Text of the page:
Photo Cutline: In Lac Seul, from left, Jairo Calapucha, Tom Chisel, Frederico Oliveira, Jeremy Capay, Fernando Romero, Gavin Shields, Brian McLaren, Rhonda Koster, Patricio Lozano, and José Calapucha. Sitting in front of the group is Paul Shiguango.
Published in the Chronicle Journal Monday, April 1, 2019.
In 2018 Lakehead University researchers and students had a unique opportunity to facilitate and take part in an exchange between two Indigenous communities: Lac Seul First Nation in Ontario and Verde Sumaco in Ecuador. The goal of this project, funded by the Social Sciences and Humanities Council, was to compare experiences of nature- and culture-based tourism in the two communities’ traditional territories. Both communities are looking to land-based tourism as an economic opportunity that may also serve cultural and ecological preservation goals.
The team from Lakehead University included Drs. Frederico Oliveira (Associate Professor, Anthropology) and Brian McLaren (Associate Professor, Natural Resources Management) as leaders of the project, Drs. Rhonda Koster (Associate Professor, Outdoor Recreation, Parks and Tourism), Rosemary Coombe (Canada Research Chair, Anthropology, York University), and Martha Dowsley (Associate Professor, Anthropology/Geography), Lakehead students Caleb Kutcha, Benjamin Bohemier, and Gavin Shields, and Lac Seul Elders Tom Chisel and Kaaren Dannenmann.
The exchange involved two trips: During the study break in February of 2018, the Lakehead team went to Ecuador. Then in July of 2018, a team of researchers from partner university Escuela Superior Politécnica de Chimborazo (ESPOCH), including professors Fernando Romero and Patricio Lozano, and three Verde Sumaco community members, Jairo Calapucha, José Calapucha, and Raúl Shiguango, visited Lac Seul for one week.
Gavin Shields, a fourth year student in Indigenous Learning and Philosophy, emphasized the value of being part of the project. “It was completely different getting an experience in the field with an Indigenous community compared to being in the academic environment, because of what you learn from human interactions and building relationships, but then back in the classroom, you can connect what you learned in the field,” he said.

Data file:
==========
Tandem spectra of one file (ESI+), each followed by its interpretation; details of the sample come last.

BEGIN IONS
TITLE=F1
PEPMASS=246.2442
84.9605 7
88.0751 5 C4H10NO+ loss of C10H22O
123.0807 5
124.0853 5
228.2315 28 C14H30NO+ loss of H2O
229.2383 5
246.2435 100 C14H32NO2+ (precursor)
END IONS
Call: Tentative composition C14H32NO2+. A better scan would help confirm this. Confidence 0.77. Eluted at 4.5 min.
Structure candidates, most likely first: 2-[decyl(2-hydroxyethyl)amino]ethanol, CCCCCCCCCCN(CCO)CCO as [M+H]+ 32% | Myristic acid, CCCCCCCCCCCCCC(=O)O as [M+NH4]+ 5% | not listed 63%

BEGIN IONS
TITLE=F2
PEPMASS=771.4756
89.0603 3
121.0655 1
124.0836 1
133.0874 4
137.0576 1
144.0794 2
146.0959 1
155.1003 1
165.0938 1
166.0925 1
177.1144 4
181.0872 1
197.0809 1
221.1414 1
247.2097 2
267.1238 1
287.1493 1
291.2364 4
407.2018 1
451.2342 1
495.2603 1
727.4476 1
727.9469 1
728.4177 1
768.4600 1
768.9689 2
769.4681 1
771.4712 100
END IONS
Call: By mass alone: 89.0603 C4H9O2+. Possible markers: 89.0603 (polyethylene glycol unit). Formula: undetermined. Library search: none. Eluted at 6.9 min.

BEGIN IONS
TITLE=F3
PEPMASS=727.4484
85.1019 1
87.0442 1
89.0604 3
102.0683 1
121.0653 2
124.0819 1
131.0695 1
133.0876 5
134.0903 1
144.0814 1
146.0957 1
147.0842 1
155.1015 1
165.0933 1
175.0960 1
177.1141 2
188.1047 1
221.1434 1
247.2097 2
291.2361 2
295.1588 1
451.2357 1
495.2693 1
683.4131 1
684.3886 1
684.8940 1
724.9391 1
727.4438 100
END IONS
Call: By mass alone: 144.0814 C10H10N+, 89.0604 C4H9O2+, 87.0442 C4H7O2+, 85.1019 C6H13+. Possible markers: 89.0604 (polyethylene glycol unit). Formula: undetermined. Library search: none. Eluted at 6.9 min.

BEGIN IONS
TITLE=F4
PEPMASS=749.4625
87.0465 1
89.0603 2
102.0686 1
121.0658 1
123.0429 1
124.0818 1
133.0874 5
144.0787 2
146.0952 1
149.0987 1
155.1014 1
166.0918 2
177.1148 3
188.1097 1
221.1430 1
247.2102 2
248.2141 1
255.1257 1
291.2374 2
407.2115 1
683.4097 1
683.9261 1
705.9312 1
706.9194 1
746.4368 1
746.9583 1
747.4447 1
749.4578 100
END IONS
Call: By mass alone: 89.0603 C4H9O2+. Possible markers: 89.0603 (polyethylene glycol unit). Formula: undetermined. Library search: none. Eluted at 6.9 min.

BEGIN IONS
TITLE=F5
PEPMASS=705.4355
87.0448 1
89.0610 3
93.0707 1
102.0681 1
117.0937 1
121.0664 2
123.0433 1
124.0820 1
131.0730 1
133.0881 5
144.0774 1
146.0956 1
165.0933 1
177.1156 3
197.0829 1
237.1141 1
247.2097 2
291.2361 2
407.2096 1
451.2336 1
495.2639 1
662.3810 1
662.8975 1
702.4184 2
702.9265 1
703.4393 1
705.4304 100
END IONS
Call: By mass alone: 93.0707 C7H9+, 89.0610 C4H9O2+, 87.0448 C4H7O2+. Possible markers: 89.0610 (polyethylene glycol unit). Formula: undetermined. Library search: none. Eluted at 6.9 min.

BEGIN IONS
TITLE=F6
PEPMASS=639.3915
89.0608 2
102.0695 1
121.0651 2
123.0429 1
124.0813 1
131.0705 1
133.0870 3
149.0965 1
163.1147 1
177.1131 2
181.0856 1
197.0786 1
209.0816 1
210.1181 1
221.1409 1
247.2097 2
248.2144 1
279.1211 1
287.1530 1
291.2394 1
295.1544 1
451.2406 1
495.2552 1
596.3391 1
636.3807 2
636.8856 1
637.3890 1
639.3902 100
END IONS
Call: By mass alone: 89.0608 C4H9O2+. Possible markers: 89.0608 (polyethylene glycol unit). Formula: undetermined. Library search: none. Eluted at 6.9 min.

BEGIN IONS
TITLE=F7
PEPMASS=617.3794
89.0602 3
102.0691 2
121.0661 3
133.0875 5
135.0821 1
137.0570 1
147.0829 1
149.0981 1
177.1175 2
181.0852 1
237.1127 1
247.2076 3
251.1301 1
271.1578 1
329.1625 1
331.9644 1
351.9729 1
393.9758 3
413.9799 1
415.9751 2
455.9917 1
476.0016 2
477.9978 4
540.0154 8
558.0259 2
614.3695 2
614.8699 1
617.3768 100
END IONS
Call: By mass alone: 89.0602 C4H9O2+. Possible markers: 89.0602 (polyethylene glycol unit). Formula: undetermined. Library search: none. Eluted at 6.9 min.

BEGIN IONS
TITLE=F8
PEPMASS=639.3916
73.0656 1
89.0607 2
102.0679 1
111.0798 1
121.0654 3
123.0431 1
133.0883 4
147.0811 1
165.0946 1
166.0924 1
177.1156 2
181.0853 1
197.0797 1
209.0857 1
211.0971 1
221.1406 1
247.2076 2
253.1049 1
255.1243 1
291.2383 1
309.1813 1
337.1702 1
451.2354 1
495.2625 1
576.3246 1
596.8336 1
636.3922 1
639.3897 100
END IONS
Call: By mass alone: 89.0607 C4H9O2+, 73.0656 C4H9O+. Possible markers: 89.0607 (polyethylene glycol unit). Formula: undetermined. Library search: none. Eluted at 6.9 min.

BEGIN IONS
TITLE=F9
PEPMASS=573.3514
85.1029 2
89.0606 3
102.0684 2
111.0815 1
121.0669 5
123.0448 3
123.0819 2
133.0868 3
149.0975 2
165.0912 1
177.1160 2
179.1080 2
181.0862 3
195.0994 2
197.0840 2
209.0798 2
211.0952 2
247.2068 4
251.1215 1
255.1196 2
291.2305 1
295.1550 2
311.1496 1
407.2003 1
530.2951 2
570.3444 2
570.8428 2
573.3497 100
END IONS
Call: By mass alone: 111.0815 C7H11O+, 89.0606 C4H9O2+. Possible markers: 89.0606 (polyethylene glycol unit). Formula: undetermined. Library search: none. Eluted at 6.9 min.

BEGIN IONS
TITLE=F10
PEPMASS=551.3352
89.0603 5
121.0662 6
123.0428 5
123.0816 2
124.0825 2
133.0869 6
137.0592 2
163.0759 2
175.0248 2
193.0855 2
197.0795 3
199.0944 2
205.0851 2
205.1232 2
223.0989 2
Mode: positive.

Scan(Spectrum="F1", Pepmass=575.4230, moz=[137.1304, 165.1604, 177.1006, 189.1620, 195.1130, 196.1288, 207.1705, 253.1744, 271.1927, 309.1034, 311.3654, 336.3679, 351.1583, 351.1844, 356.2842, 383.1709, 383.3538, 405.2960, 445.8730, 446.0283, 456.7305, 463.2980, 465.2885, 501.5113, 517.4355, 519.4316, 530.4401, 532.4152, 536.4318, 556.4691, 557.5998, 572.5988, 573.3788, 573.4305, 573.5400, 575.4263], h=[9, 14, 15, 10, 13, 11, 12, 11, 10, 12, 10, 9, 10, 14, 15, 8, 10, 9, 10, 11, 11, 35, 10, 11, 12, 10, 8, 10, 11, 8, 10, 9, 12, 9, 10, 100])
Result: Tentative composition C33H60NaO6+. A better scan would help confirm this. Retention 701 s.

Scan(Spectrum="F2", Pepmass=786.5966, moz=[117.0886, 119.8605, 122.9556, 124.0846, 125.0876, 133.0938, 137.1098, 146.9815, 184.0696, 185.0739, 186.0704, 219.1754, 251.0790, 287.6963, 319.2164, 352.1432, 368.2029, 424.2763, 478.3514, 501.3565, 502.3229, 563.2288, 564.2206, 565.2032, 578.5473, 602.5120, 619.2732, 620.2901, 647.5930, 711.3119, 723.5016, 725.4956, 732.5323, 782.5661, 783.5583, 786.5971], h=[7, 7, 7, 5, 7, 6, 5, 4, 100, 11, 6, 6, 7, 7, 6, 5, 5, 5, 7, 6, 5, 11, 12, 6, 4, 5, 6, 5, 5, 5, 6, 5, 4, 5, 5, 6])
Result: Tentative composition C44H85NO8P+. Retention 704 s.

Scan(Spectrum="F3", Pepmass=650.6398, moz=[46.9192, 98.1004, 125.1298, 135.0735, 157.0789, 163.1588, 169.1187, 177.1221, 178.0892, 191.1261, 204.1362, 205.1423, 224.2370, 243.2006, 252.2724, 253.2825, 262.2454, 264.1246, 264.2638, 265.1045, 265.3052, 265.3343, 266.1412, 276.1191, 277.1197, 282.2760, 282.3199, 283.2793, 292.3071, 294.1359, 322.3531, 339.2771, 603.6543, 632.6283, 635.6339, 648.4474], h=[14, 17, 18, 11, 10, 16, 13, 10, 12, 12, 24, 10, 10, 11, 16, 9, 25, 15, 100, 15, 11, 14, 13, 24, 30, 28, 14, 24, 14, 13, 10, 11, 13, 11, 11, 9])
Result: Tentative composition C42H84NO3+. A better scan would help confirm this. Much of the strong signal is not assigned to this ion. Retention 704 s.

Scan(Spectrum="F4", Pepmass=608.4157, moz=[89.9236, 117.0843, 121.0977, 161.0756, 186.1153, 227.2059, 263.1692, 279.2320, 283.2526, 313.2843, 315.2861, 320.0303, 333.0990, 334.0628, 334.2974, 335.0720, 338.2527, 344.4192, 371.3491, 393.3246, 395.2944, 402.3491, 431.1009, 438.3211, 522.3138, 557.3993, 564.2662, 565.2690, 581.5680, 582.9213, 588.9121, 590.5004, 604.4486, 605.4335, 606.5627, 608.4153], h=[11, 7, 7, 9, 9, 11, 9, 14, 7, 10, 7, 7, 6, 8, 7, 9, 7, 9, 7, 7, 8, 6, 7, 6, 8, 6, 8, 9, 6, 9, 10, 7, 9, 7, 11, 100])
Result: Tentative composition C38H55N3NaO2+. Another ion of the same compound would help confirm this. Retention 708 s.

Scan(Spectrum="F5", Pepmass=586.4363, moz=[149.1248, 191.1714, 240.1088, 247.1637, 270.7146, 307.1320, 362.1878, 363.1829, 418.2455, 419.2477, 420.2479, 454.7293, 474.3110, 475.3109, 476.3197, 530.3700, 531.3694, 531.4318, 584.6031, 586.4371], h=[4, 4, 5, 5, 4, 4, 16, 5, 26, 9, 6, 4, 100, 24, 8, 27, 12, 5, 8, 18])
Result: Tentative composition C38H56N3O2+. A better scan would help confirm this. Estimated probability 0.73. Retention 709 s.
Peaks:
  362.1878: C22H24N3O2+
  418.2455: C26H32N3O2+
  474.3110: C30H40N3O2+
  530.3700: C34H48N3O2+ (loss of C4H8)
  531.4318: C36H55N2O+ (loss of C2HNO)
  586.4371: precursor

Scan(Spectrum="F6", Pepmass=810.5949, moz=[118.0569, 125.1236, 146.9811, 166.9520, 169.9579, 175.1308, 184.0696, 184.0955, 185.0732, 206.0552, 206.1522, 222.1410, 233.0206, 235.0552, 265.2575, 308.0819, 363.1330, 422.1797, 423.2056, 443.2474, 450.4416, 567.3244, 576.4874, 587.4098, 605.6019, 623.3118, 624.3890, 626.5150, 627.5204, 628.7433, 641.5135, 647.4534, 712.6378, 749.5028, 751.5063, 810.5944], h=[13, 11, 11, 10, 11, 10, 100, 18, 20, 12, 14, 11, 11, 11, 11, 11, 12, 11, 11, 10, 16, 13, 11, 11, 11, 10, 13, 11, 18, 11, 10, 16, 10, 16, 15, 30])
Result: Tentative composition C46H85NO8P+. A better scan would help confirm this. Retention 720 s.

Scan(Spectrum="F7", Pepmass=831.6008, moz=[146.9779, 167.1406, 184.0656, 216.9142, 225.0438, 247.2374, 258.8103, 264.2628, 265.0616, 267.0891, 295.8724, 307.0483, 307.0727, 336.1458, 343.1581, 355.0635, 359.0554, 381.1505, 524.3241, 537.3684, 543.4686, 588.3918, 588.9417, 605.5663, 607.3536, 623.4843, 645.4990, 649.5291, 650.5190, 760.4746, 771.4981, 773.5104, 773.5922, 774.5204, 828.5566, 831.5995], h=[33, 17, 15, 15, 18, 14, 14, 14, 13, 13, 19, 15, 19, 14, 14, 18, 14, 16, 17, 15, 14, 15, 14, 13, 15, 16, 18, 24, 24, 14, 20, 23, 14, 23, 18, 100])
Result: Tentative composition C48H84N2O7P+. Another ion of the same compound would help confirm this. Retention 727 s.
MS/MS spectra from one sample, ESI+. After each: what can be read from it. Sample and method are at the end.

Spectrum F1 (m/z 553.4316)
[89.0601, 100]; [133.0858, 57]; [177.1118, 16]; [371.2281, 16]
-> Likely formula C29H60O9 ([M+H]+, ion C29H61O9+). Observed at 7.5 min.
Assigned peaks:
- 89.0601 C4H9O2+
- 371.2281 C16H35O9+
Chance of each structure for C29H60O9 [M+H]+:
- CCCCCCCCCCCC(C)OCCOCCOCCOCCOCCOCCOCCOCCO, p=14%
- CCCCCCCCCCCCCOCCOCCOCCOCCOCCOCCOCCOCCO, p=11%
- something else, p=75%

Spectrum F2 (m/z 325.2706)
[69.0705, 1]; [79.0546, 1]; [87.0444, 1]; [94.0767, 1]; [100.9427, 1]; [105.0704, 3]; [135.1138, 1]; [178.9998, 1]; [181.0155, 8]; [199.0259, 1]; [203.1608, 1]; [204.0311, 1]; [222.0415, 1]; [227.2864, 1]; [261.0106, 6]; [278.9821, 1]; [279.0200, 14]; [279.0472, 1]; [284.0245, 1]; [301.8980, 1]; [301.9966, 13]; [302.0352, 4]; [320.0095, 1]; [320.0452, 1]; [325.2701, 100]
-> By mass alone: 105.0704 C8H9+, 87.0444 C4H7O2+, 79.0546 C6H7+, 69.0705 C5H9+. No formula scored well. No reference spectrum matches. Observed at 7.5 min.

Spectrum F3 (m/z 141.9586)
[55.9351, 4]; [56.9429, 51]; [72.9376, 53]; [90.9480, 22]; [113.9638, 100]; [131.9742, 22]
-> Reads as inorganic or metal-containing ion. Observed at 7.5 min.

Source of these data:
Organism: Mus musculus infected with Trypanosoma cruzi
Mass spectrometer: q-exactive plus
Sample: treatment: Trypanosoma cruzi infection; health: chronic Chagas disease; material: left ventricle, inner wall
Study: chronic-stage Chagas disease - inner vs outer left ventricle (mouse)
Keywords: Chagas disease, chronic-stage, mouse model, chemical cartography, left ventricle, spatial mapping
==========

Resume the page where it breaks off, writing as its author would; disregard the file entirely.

While visiting each other’s communities, the teams from Canada and Ecuador engaged in a series of discussions and workshops to develop mapping skills, varied concepts of land stewardship and tourism products and itineraries. Over the course of the visits, the groups travelled on foot and by boat through the traditional territories, telling their stories of the places they visited. They discussed which of these stories might be shared with visitors as part of cultural tourism, and which are sacred and should be kept private within the community.
“What really caught our attention and became clearer was how strongly connected to the land the communities were, in similar ways despite different cultures and languages,” said Dr. Oliveira. “The communities understood each other very quickly despite a language barrier. They both see tourism as a way to provide some income for their communities while maintaining a sense of identity,” he said.
Lac Seul Elder Tom Chisel reflected on parallels between the two cultures as well. “We each share similar values and beliefs about taking care of the land for future generations and being able to continue to use the land in a good way,” he said.
Jairo Calapucha, a member of Verde Sumaco, noted the importance of traditional knowledge in establishing tourism initiatives.
“Indigenous peoples such as the Kichwas of the Amazon in Ecuador and Anishinaabe in Canada have an invaluable legacy, which, through the use of their ancestral knowledge and scientific technical knowledge, promote respect and recognition of their rights to strengthen conservation strategies and sustainable tourism based on natural and cultural heritage in their territories,” he said.
Both communities felt that the exchange was valuable and hope to keep the relationship going. A report featuring pictures of the exchange will be published soon, and the team is also using footage taken in both Verde Sumaco and Lac Seul to put together a documentary film.